Rats are a risk to health
The presence of rats is a serious health and safety concern. A rat-free environment is also a legal hygiene requirement for businesses (Health and Safety at Work Act (1974) and Food Safety Act (1990)). Their urine can harbour Leptospirosis bacteria, amongst an array of other diseases, causing Weil’s disease in man. The illness caused by this bacterium can be fatally serious!
The presence of rats in hospitality and food related industries will cause loss of reputation, goodwill and revenue, in addition to the possibility of prosecutions and closure. Signs or any problems with preventative rat control measures are likely to have have a negative impact on “scores on the doors” food hygiene ratings.
They can also cause structural damage, such as to the fabric of buildings and electrical wiring. This poses a serious fire hazard, which alone is reason enough to get rid of rats.
Brown (sewer) rat biology
The brow rat weights between 200-500 grams with a heavy body, a tail shorter than its body and small ears. They live in damp conditions and were water is present including river banks and streams. Examples of rat activity, such as burrows can be readily observed along the banks of the Leeds-Liverpool canal and the river Douglas flowing through Wigan.
Brown rats are also found in sewers and outdoor animal housing. However they will readily move inside, especially during colder months. They can also be found in cellars and lofts.
The gestation period is 21 days and they can have up to 6 litters a year with up to 8 pinkies per litter. This means that a single pair, under favorable conditions, can produce up to 200 young a year! It is therefore important that action is taken at the first signs.
Brown rats should not be confused with Water voles (Arvicola terrestris) which are smaller, have rounded noses and shorter tails. This species is protected under the Wildlife and Countryside Act 1981. We always check for the presence of water voles near waterways before rat control commences.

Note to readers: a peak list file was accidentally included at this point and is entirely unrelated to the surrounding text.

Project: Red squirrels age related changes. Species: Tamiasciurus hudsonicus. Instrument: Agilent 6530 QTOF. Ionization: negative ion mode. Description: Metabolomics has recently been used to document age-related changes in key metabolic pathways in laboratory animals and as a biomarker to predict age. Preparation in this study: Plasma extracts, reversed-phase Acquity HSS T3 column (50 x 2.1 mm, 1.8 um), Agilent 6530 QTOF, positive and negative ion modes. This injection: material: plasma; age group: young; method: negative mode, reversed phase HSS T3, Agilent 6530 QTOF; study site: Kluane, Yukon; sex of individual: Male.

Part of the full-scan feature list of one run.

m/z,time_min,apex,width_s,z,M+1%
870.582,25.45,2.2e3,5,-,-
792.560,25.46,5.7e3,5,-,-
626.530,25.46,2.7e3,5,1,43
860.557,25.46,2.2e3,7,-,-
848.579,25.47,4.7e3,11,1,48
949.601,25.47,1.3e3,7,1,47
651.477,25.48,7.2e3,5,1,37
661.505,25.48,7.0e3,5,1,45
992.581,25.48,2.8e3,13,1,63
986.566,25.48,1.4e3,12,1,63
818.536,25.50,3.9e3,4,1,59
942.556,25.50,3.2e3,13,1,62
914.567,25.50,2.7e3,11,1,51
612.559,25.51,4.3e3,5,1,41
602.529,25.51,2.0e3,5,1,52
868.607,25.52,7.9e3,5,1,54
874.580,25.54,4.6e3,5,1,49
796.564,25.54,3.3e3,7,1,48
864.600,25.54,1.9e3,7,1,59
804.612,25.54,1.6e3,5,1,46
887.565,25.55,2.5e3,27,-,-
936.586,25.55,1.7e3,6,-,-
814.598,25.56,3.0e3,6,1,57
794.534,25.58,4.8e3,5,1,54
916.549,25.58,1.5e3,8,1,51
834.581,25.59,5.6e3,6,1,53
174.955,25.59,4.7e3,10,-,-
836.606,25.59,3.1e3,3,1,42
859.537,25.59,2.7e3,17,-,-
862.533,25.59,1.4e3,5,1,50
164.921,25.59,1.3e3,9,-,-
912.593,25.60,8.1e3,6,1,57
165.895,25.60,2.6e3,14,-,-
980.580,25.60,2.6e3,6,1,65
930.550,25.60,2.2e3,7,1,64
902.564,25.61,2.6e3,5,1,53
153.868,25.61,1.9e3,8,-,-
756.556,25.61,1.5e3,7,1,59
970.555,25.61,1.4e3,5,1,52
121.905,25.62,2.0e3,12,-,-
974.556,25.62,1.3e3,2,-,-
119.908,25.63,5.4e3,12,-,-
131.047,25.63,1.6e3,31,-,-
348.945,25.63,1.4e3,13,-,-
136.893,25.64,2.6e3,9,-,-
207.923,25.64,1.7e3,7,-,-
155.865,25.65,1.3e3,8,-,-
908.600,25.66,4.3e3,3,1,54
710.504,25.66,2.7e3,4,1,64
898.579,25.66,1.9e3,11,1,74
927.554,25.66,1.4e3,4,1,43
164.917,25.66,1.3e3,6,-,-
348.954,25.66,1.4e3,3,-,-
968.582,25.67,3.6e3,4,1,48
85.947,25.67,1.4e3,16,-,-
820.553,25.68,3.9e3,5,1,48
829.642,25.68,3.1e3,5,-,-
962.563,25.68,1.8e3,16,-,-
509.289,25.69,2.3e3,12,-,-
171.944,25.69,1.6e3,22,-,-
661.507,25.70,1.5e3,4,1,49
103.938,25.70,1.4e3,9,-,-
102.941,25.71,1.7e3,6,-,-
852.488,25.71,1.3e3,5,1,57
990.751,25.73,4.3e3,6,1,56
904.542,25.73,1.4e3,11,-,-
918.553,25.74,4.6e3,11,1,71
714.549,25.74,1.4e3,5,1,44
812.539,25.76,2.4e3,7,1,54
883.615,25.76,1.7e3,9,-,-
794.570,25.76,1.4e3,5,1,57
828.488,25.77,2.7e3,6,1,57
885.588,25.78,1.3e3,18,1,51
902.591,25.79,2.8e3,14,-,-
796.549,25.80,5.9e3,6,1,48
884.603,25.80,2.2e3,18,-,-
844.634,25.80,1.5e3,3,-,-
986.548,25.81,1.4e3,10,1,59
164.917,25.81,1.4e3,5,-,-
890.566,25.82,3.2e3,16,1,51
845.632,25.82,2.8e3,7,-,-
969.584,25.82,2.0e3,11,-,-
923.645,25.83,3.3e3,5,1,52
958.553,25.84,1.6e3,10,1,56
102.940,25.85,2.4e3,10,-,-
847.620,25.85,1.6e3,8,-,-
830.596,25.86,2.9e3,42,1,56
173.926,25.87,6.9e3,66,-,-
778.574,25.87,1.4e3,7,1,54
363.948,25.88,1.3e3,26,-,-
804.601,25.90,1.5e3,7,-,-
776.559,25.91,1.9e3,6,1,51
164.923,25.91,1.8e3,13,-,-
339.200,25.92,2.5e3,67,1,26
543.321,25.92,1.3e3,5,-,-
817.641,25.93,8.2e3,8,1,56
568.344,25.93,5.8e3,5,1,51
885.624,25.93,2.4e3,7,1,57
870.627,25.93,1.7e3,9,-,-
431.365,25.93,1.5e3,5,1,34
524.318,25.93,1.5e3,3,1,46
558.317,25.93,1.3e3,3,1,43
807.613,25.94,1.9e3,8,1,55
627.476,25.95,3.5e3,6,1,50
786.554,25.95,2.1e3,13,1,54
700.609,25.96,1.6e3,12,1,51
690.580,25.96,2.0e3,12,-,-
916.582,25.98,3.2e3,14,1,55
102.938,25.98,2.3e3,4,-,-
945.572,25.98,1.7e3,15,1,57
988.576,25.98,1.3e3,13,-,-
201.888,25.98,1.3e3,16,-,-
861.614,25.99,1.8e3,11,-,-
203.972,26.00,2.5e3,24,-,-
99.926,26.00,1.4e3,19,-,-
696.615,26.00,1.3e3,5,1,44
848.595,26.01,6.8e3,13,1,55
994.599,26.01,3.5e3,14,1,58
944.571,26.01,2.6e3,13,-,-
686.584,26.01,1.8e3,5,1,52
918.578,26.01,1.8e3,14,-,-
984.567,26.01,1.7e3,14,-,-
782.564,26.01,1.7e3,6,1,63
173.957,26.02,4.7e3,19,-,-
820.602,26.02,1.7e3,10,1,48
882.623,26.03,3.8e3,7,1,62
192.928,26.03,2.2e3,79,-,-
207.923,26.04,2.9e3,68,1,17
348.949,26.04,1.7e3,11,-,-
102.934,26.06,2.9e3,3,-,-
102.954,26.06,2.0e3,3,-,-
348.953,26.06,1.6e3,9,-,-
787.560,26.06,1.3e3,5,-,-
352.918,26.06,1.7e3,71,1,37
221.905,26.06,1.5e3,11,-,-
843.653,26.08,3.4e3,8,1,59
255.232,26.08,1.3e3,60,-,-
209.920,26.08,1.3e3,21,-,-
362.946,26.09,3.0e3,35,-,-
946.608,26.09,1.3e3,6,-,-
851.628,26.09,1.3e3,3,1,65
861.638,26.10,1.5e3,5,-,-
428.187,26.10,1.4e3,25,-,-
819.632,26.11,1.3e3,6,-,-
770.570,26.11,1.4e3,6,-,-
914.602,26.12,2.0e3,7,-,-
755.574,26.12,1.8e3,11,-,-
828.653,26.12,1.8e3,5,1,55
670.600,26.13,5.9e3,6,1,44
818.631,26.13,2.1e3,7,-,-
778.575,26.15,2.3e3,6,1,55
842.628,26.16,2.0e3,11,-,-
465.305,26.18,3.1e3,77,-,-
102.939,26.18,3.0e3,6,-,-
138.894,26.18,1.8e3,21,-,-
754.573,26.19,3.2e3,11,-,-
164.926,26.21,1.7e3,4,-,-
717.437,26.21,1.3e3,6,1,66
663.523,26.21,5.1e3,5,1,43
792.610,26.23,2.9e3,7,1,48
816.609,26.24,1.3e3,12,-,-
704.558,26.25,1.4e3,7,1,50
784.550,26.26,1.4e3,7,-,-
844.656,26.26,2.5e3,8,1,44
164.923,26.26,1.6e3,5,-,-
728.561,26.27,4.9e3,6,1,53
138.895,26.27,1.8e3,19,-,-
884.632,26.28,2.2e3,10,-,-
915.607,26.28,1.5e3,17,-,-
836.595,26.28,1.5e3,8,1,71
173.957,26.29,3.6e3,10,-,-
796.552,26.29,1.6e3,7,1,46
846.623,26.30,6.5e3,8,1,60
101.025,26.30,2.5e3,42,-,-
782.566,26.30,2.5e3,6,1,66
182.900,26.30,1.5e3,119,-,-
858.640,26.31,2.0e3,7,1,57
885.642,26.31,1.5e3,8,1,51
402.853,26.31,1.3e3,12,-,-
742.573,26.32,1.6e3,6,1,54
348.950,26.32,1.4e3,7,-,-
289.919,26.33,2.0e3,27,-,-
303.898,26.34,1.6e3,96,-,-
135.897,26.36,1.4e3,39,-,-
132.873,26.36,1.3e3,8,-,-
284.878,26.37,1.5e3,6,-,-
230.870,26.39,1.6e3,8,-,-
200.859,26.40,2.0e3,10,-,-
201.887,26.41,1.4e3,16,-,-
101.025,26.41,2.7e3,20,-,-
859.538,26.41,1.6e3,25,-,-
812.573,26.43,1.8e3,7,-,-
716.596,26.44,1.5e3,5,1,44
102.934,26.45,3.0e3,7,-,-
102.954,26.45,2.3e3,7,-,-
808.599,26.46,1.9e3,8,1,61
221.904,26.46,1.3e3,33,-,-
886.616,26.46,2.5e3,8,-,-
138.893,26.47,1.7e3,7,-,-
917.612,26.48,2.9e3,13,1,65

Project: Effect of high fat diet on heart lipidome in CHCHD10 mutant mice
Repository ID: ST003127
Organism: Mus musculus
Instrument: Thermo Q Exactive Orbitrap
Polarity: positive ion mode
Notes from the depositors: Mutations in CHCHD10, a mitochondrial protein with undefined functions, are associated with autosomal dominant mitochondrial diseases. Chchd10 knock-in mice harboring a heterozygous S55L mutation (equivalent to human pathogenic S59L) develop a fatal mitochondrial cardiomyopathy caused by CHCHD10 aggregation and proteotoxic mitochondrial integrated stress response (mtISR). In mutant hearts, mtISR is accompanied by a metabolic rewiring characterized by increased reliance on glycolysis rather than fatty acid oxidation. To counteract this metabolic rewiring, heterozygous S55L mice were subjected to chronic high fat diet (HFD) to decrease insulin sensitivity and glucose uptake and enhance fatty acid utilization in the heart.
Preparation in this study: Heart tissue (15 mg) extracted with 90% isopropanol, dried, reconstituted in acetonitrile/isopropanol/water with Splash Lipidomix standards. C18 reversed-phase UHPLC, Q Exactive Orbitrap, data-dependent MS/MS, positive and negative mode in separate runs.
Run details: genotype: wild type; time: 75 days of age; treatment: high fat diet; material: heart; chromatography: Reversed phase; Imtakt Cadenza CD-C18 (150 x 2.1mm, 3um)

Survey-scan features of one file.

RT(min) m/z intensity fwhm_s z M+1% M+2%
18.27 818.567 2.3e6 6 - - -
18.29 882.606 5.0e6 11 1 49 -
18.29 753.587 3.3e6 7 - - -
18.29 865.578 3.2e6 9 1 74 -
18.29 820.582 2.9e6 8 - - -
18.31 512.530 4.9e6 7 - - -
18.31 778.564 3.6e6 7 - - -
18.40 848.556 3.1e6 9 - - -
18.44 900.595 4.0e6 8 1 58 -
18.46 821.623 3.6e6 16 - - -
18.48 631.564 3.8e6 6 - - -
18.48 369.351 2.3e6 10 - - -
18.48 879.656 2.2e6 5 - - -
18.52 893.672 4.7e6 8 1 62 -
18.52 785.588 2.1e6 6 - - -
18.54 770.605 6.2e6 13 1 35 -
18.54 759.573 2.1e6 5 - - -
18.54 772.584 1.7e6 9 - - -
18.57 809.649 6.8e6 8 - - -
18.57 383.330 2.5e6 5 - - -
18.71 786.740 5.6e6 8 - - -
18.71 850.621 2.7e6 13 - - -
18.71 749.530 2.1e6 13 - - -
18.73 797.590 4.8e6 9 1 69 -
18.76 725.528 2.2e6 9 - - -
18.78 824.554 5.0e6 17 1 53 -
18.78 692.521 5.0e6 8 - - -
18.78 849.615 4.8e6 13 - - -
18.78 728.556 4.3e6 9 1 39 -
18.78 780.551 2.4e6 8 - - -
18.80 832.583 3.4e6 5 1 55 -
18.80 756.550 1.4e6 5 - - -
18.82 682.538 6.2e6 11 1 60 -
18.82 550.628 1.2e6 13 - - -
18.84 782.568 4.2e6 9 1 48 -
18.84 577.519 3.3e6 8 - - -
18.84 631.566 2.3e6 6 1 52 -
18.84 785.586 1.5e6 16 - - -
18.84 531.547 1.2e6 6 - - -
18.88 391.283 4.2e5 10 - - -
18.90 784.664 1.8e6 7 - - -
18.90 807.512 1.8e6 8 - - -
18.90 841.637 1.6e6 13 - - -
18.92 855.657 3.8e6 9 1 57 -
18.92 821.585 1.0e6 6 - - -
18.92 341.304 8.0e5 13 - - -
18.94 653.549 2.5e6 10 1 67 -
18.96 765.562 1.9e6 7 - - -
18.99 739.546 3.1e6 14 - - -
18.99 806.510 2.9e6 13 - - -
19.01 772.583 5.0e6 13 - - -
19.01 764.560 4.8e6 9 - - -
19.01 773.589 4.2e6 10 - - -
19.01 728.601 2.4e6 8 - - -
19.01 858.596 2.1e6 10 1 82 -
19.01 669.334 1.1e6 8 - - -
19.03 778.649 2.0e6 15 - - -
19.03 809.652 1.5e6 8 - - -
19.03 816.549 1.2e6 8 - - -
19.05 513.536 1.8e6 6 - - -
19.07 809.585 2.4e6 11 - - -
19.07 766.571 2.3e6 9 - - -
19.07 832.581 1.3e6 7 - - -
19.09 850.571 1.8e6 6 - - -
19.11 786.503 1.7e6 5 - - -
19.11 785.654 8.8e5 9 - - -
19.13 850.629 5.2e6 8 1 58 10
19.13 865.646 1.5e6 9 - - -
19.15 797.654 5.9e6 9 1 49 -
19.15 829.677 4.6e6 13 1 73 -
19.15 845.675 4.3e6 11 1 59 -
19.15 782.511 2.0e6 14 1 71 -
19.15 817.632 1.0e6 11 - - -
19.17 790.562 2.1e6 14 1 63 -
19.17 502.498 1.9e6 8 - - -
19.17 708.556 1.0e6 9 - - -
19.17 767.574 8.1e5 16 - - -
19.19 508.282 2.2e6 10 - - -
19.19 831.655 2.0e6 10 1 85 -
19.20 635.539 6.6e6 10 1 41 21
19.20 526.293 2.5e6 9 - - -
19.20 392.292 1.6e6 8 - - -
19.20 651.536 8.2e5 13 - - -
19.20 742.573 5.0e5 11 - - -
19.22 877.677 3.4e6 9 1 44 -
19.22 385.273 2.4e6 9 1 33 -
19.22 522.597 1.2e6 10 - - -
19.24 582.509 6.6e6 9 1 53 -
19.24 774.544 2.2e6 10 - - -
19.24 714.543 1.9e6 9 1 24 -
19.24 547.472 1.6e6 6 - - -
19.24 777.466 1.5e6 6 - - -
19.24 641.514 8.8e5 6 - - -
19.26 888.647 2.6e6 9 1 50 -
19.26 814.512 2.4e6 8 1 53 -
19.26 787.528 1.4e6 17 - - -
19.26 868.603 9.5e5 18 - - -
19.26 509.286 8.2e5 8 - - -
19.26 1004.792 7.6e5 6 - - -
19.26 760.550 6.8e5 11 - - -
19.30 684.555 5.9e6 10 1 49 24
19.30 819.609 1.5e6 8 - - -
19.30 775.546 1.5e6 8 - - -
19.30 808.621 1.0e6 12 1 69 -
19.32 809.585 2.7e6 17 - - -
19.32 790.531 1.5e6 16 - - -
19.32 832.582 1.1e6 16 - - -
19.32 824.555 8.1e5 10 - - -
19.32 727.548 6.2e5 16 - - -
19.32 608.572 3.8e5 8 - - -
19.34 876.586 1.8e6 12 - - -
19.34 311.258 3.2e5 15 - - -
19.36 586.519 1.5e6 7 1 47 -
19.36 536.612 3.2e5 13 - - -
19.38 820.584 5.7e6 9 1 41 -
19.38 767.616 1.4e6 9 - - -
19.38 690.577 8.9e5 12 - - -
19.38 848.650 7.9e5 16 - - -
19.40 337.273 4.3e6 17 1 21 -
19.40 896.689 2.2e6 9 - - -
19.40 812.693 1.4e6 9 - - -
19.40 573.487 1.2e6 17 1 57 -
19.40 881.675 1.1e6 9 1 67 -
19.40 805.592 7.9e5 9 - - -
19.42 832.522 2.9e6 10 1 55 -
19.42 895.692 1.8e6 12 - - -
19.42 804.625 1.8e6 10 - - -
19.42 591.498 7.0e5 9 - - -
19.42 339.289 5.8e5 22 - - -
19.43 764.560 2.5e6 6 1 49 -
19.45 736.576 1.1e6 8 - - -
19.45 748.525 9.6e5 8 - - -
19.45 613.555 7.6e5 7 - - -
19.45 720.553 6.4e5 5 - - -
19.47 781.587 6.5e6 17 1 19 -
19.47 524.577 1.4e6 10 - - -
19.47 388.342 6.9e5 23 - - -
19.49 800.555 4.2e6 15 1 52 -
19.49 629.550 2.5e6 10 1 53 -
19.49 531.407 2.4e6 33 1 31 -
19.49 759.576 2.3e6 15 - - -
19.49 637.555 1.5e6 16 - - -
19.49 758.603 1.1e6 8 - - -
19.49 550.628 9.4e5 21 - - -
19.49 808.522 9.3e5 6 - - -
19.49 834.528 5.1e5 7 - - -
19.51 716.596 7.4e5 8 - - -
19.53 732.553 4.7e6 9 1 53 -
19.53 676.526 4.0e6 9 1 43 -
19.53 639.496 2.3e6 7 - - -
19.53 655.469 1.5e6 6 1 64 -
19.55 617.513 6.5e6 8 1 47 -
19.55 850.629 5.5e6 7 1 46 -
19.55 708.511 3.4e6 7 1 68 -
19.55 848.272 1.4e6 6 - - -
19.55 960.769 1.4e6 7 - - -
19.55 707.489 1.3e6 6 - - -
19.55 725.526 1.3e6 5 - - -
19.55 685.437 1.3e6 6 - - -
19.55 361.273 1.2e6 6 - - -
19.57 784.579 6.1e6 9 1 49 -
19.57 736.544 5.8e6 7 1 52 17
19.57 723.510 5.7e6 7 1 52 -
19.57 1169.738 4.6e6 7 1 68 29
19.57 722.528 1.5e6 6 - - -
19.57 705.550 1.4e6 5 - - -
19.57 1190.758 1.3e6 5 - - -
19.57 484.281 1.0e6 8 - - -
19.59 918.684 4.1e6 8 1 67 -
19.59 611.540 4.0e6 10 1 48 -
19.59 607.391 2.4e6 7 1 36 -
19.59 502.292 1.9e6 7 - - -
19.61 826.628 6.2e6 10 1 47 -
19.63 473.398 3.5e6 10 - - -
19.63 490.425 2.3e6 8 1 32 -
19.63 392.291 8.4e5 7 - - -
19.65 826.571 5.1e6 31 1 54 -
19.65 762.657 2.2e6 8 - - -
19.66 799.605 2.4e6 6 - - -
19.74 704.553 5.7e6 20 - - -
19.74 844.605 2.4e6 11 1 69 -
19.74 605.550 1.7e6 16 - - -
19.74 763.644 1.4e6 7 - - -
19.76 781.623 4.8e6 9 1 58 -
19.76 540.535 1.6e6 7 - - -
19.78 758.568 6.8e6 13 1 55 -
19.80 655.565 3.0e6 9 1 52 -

All rat species use urine as a means of communication. One sign of a heavy infestation is the presence of urine trails: Grey-brown streaks where rats travel, 1-2 cm long sausage shaped droppings and a distinct ammonia-like odour caused by the breakdown of urine.
The black (ship) rat
The black rat is now relatively rare. It is mainly associated with ports and ships or present in lofts. I have personally not seen any in Wigan, Bolton, Preston or Liverpool. Black rats are more slender than the brown counterpart, with the tail longer than the body, relatively large ears and eyes. They are also excellent climbers. This species is associated with dry sheltered areas and is rarely found in sewers. It probably originated in South-East Asia. Black rats were probably a carrier of the rat flea, responsible for outbreaks of the bubonic plague in the middle ages.
Rat control in Wigan, Bolton, Preston, Liverpool and Manchester
Effectively eradicating rats starts with locating of droppings, identifying harbourage sites and identifying entry points for proofing. Food sources need to be removed or made inaccessible. Sewers are often points of entry, and these might need an internal inspection to detect defects. We always keep health and safety and the environment in mind and use sturdy, anchored, inaccessible bait boxes when carrying out rat baiting with rodenticides.
The environment usually dictates the type of bait and the active ingredient used. Rats are naturally shy of new objects: It might therefore take a week before they take baits. Alternative control methods include break back trapping and glue boards. These are generally not as effective, especially if the infestation is substantial. Finally, carcasses are frequently traced and removed to prevent secondary poisoning.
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